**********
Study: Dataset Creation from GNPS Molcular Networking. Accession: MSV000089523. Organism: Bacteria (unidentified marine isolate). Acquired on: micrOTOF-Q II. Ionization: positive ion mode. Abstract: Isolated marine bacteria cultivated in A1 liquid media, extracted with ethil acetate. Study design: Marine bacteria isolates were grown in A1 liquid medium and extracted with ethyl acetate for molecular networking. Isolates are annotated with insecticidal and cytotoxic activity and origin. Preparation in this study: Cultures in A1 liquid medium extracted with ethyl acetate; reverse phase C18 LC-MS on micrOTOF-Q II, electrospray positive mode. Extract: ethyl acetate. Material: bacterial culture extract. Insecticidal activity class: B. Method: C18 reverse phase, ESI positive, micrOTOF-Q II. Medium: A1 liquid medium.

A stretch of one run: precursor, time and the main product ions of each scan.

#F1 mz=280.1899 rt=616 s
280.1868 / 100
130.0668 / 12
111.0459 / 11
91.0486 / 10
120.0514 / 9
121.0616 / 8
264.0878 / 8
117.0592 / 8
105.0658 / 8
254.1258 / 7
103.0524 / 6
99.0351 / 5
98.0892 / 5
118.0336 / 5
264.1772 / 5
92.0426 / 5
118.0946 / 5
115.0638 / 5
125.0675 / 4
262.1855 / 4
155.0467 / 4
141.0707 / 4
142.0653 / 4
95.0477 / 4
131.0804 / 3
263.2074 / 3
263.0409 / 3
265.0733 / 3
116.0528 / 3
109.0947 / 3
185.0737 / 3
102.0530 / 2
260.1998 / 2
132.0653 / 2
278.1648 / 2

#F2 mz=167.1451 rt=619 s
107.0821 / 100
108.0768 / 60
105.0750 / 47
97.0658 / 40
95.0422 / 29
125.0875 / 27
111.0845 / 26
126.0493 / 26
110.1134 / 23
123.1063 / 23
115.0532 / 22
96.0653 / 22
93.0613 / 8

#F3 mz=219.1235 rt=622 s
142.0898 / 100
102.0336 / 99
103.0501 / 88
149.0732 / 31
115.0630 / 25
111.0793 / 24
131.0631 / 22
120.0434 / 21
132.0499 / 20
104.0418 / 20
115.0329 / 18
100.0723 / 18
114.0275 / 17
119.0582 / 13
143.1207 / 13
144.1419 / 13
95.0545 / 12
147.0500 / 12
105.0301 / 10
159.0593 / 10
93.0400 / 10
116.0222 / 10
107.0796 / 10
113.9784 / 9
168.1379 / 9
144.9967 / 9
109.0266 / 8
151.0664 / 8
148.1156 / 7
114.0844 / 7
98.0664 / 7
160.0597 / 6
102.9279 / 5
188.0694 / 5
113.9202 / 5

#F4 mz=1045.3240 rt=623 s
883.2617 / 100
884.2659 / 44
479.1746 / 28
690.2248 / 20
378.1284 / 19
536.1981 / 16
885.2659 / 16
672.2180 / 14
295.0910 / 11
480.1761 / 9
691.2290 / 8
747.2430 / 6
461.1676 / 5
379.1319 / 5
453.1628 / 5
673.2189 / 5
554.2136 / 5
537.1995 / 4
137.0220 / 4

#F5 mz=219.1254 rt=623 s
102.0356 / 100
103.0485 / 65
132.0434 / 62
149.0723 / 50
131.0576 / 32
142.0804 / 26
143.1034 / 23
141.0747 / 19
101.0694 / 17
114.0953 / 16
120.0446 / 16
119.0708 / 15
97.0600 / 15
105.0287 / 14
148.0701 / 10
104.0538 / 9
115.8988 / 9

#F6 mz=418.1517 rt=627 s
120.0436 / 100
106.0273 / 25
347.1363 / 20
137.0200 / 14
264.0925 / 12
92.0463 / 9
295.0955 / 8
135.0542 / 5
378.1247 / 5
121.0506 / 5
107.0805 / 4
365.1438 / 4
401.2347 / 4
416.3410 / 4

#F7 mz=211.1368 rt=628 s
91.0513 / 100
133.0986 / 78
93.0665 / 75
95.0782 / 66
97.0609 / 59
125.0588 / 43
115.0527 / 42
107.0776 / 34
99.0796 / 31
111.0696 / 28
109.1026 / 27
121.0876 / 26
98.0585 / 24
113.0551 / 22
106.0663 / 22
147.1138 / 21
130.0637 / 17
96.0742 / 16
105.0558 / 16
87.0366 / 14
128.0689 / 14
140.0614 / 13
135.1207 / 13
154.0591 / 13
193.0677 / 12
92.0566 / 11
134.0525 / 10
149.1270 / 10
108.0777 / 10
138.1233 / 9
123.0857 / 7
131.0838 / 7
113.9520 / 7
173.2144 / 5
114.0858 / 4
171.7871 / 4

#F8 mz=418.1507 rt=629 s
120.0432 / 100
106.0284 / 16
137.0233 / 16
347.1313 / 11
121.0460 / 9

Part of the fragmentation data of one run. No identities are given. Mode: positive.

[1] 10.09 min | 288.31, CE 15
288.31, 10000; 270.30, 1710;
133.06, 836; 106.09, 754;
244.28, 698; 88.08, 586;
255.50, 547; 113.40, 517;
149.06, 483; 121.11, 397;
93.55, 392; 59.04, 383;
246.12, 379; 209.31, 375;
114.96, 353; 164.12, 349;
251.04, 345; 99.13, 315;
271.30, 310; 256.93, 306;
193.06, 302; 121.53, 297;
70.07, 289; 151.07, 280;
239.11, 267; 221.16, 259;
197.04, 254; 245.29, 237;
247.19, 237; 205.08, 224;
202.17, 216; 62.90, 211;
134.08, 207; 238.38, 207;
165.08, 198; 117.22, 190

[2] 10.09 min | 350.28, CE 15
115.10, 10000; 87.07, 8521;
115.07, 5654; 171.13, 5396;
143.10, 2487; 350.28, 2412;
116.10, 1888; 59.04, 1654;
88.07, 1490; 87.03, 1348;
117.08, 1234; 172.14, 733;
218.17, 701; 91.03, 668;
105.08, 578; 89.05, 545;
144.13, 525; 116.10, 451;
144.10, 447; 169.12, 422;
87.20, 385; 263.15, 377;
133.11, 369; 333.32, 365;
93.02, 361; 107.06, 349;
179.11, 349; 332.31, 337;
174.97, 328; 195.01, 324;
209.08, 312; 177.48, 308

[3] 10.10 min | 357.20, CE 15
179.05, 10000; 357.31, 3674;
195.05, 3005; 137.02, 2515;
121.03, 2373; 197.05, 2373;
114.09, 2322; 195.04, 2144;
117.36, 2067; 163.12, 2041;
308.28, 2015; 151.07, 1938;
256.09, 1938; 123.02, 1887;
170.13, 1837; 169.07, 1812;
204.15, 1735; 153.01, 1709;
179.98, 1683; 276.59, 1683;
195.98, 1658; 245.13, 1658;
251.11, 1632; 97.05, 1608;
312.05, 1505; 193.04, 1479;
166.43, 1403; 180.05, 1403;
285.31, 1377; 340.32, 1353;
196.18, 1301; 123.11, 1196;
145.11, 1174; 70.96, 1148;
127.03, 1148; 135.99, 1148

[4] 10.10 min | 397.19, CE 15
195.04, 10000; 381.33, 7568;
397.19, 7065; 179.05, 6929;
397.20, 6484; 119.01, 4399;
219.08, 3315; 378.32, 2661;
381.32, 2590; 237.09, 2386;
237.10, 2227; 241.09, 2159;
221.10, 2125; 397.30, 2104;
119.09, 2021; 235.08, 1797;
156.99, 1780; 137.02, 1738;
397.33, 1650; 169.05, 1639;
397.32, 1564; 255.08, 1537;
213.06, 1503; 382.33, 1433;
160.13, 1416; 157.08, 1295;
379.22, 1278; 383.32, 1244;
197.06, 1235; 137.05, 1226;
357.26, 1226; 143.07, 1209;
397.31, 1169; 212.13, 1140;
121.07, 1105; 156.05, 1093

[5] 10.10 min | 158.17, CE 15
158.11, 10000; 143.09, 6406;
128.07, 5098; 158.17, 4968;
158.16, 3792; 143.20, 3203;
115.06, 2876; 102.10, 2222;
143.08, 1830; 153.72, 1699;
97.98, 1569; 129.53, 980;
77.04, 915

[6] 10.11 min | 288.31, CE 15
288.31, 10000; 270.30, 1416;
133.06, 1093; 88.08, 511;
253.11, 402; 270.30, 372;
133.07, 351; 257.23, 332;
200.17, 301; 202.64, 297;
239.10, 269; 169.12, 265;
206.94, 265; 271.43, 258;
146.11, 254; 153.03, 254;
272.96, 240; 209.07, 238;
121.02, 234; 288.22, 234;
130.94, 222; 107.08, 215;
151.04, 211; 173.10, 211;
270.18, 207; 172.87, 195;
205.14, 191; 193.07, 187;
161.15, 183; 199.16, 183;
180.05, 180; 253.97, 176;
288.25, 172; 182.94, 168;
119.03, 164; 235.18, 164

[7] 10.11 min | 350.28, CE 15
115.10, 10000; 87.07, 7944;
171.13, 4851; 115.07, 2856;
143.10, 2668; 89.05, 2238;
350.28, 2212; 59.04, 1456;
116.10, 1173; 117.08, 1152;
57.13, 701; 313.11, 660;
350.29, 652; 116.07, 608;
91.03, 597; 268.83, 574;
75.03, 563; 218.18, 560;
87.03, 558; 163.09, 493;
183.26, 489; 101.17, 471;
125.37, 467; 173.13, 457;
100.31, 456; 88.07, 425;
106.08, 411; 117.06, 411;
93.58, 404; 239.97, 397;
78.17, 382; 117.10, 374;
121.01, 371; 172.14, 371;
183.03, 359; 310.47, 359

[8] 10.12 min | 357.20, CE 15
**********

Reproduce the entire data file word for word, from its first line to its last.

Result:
Study: Dataset Creation from GNPS Molcular Networking. Accession: MSV000089523. Organism: Bacteria (unidentified marine isolate). Acquired on: micrOTOF-Q II. Ionization: positive ion mode. Abstract: Isolated marine bacteria cultivated in A1 liquid media, extracted with ethil acetate. Study design: Marine bacteria isolates were grown in A1 liquid medium and extracted with ethyl acetate for molecular networking. Isolates are annotated with insecticidal and cytotoxic activity and origin. Preparation in this study: Cultures in A1 liquid medium extracted with ethyl acetate; reverse phase C18 LC-MS on micrOTOF-Q II, electrospray positive mode. Extract: ethyl acetate. Material: bacterial culture extract. Insecticidal activity class: B. Method: C18 reverse phase, ESI positive, micrOTOF-Q II. Medium: A1 liquid medium.

A stretch of one run: precursor, time and the main product ions of each scan.

#F1 mz=280.1899 rt=616 s
280.1868 / 100
130.0668 / 12
111.0459 / 11
91.0486 / 10
120.0514 / 9
121.0616 / 8
264.0878 / 8
117.0592 / 8
105.0658 / 8
254.1258 / 7
103.0524 / 6
99.0351 / 5
98.0892 / 5
118.0336 / 5
264.1772 / 5
92.0426 / 5
118.0946 / 5
115.0638 / 5
125.0675 / 4
262.1855 / 4
155.0467 / 4
141.0707 / 4
142.0653 / 4
95.0477 / 4
131.0804 / 3
263.2074 / 3
263.0409 / 3
265.0733 / 3
116.0528 / 3
109.0947 / 3
185.0737 / 3
102.0530 / 2
260.1998 / 2
132.0653 / 2
278.1648 / 2

#F2 mz=167.1451 rt=619 s
107.0821 / 100
108.0768 / 60
105.0750 / 47
97.0658 / 40
95.0422 / 29
125.0875 / 27
111.0845 / 26
126.0493 / 26
110.1134 / 23
123.1063 / 23
115.0532 / 22
96.0653 / 22
93.0613 / 8

#F3 mz=219.1235 rt=622 s
142.0898 / 100
102.0336 / 99
103.0501 / 88
149.0732 / 31
115.0630 / 25
111.0793 / 24
131.0631 / 22
120.0434 / 21
132.0499 / 20
104.0418 / 20
115.0329 / 18
100.0723 / 18
114.0275 / 17
119.0582 / 13
143.1207 / 13
144.1419 / 13
95.0545 / 12
147.0500 / 12
105.0301 / 10
159.0593 / 10
93.0400 / 10
116.0222 / 10
107.0796 / 10
113.9784 / 9
168.1379 / 9
144.9967 / 9
109.0266 / 8
151.0664 / 8
148.1156 / 7
114.0844 / 7
98.0664 / 7
160.0597 / 6
102.9279 / 5
188.0694 / 5
113.9202 / 5

#F4 mz=1045.3240 rt=623 s
883.2617 / 100
884.2659 / 44
479.1746 / 28
690.2248 / 20
378.1284 / 19
536.1981 / 16
885.2659 / 16
672.2180 / 14
295.0910 / 11
480.1761 / 9
691.2290 / 8
747.2430 / 6
461.1676 / 5
379.1319 / 5
453.1628 / 5
673.2189 / 5
554.2136 / 5
537.1995 / 4
137.0220 / 4

#F5 mz=219.1254 rt=623 s
102.0356 / 100
103.0485 / 65
132.0434 / 62
149.0723 / 50
131.0576 / 32
142.0804 / 26
143.1034 / 23
141.0747 / 19
101.0694 / 17
114.0953 / 16
120.0446 / 16
119.0708 / 15
97.0600 / 15
105.0287 / 14
148.0701 / 10
104.0538 / 9
115.8988 / 9

#F6 mz=418.1517 rt=627 s
120.0436 / 100
106.0273 / 25
347.1363 / 20
137.0200 / 14
264.0925 / 12
92.0463 / 9
295.0955 / 8
135.0542 / 5
378.1247 / 5
121.0506 / 5
107.0805 / 4
365.1438 / 4
401.2347 / 4
416.3410 / 4

#F7 mz=211.1368 rt=628 s
91.0513 / 100
133.0986 / 78
93.0665 / 75
95.0782 / 66
97.0609 / 59
125.0588 / 43
115.0527 / 42
107.0776 / 34
99.0796 / 31
111.0696 / 28
109.1026 / 27
121.0876 / 26
98.0585 / 24
113.0551 / 22
106.0663 / 22
147.1138 / 21
130.0637 / 17
96.0742 / 16
105.0558 / 16
87.0366 / 14
128.0689 / 14
140.0614 / 13
135.1207 / 13
154.0591 / 13
193.0677 / 12
92.0566 / 11
134.0525 / 10
149.1270 / 10
108.0777 / 10
138.1233 / 9
123.0857 / 7
131.0838 / 7
113.9520 / 7
173.2144 / 5
114.0858 / 4
171.7871 / 4

#F8 mz=418.1507 rt=629 s
120.0432 / 100
106.0284 / 16
137.0233 / 16
347.1313 / 11
121.0460 / 9

Part of the fragmentation data of one run. No identities are given. Mode: positive.

[1] 10.09 min | 288.31, CE 15
288.31, 10000; 270.30, 1710;
133.06, 836; 106.09, 754;
244.28, 698; 88.08, 586;
255.50, 547; 113.40, 517;
149.06, 483; 121.11, 397;
93.55, 392; 59.04, 383;
246.12, 379; 209.31, 375;
114.96, 353; 164.12, 349;
251.04, 345; 99.13, 315;
271.30, 310; 256.93, 306;
193.06, 302; 121.53, 297;
70.07, 289; 151.07, 280;
239.11, 267; 221.16, 259;
197.04, 254; 245.29, 237;
247.19, 237; 205.08, 224;
202.17, 216; 62.90, 211;
134.08, 207; 238.38, 207;
165.08, 198; 117.22, 190

[2] 10.09 min | 350.28, CE 15
115.10, 10000; 87.07, 8521;
115.07, 5654; 171.13, 5396;
143.10, 2487; 350.28, 2412;
116.10, 1888; 59.04, 1654;
88.07, 1490; 87.03, 1348;
117.08, 1234; 172.14, 733;
218.17, 701; 91.03, 668;
105.08, 578; 89.05, 545;
144.13, 525; 116.10, 451;
144.10, 447; 169.12, 422;
87.20, 385; 263.15, 377;
133.11, 369; 333.32, 365;
93.02, 361; 107.06, 349;
179.11, 349; 332.31, 337;
174.97, 328; 195.01, 324;
209.08, 312; 177.48, 308

[3] 10.10 min | 357.20, CE 15
179.05, 10000; 357.31, 3674;
195.05, 3005; 137.02, 2515;
121.03, 2373; 197.05, 2373;
114.09, 2322; 195.04, 2144;
117.36, 2067; 163.12, 2041;
308.28, 2015; 151.07, 1938;
256.09, 1938; 123.02, 1887;
170.13, 1837; 169.07, 1812;
204.15, 1735; 153.01, 1709;
179.98, 1683; 276.59, 1683;
195.98, 1658; 245.13, 1658;
251.11, 1632; 97.05, 1608;
312.05, 1505; 193.04, 1479;
166.43, 1403; 180.05, 1403;
285.31, 1377; 340.32, 1353;
196.18, 1301; 123.11, 1196;
145.11, 1174; 70.96, 1148;
127.03, 1148; 135.99, 1148

[4] 10.10 min | 397.19, CE 15
195.04, 10000; 381.33, 7568;
397.19, 7065; 179.05, 6929;
397.20, 6484; 119.01, 4399;
219.08, 3315; 378.32, 2661;
381.32, 2590; 237.09, 2386;
237.10, 2227; 241.09, 2159;
221.10, 2125; 397.30, 2104;
119.09, 2021; 235.08, 1797;
156.99, 1780; 137.02, 1738;
397.33, 1650; 169.05, 1639;
397.32, 1564; 255.08, 1537;
213.06, 1503; 382.33, 1433;
160.13, 1416; 157.08, 1295;
379.22, 1278; 383.32, 1244;
197.06, 1235; 137.05, 1226;
357.26, 1226; 143.07, 1209;
397.31, 1169; 212.13, 1140;
121.07, 1105; 156.05, 1093

[5] 10.10 min | 158.17, CE 15
158.11, 10000; 143.09, 6406;
128.07, 5098; 158.17, 4968;
158.16, 3792; 143.20, 3203;
115.06, 2876; 102.10, 2222;
143.08, 1830; 153.72, 1699;
97.98, 1569; 129.53, 980;
77.04, 915

[6] 10.11 min | 288.31, CE 15
288.31, 10000; 270.30, 1416;
133.06, 1093; 88.08, 511;
253.11, 402; 270.30, 372;
133.07, 351; 257.23, 332;
200.17, 301; 202.64, 297;
239.10, 269; 169.12, 265;
206.94, 265; 271.43, 258;
146.11, 254; 153.03, 254;
272.96, 240; 209.07, 238;
121.02, 234; 288.22, 234;
130.94, 222; 107.08, 215;
151.04, 211; 173.10, 211;
270.18, 207; 172.87, 195;
205.14, 191; 193.07, 187;
161.15, 183; 199.16, 183;
180.05, 180; 253.97, 176;
288.25, 172; 182.94, 168;
119.03, 164; 235.18, 164

[7] 10.11 min | 350.28, CE 15
115.10, 10000; 87.07, 7944;
171.13, 4851; 115.07, 2856;
143.10, 2668; 89.05, 2238;
350.28, 2212; 59.04, 1456;
116.10, 1173; 117.08, 1152;
57.13, 701; 313.11, 660;
350.29, 652; 116.07, 608;
91.03, 597; 268.83, 574;
75.03, 563; 218.18, 560;
87.03, 558; 163.09, 493;
183.26, 489; 101.17, 471;
125.37, 467; 173.13, 457;
100.31, 456; 88.07, 425;
106.08, 411; 117.06, 411;
93.58, 404; 239.97, 397;
78.17, 382; 117.10, 374;
121.01, 371; 172.14, 371;
183.03, 359; 310.47, 359

[8] 10.12 min | 357.20, CE 15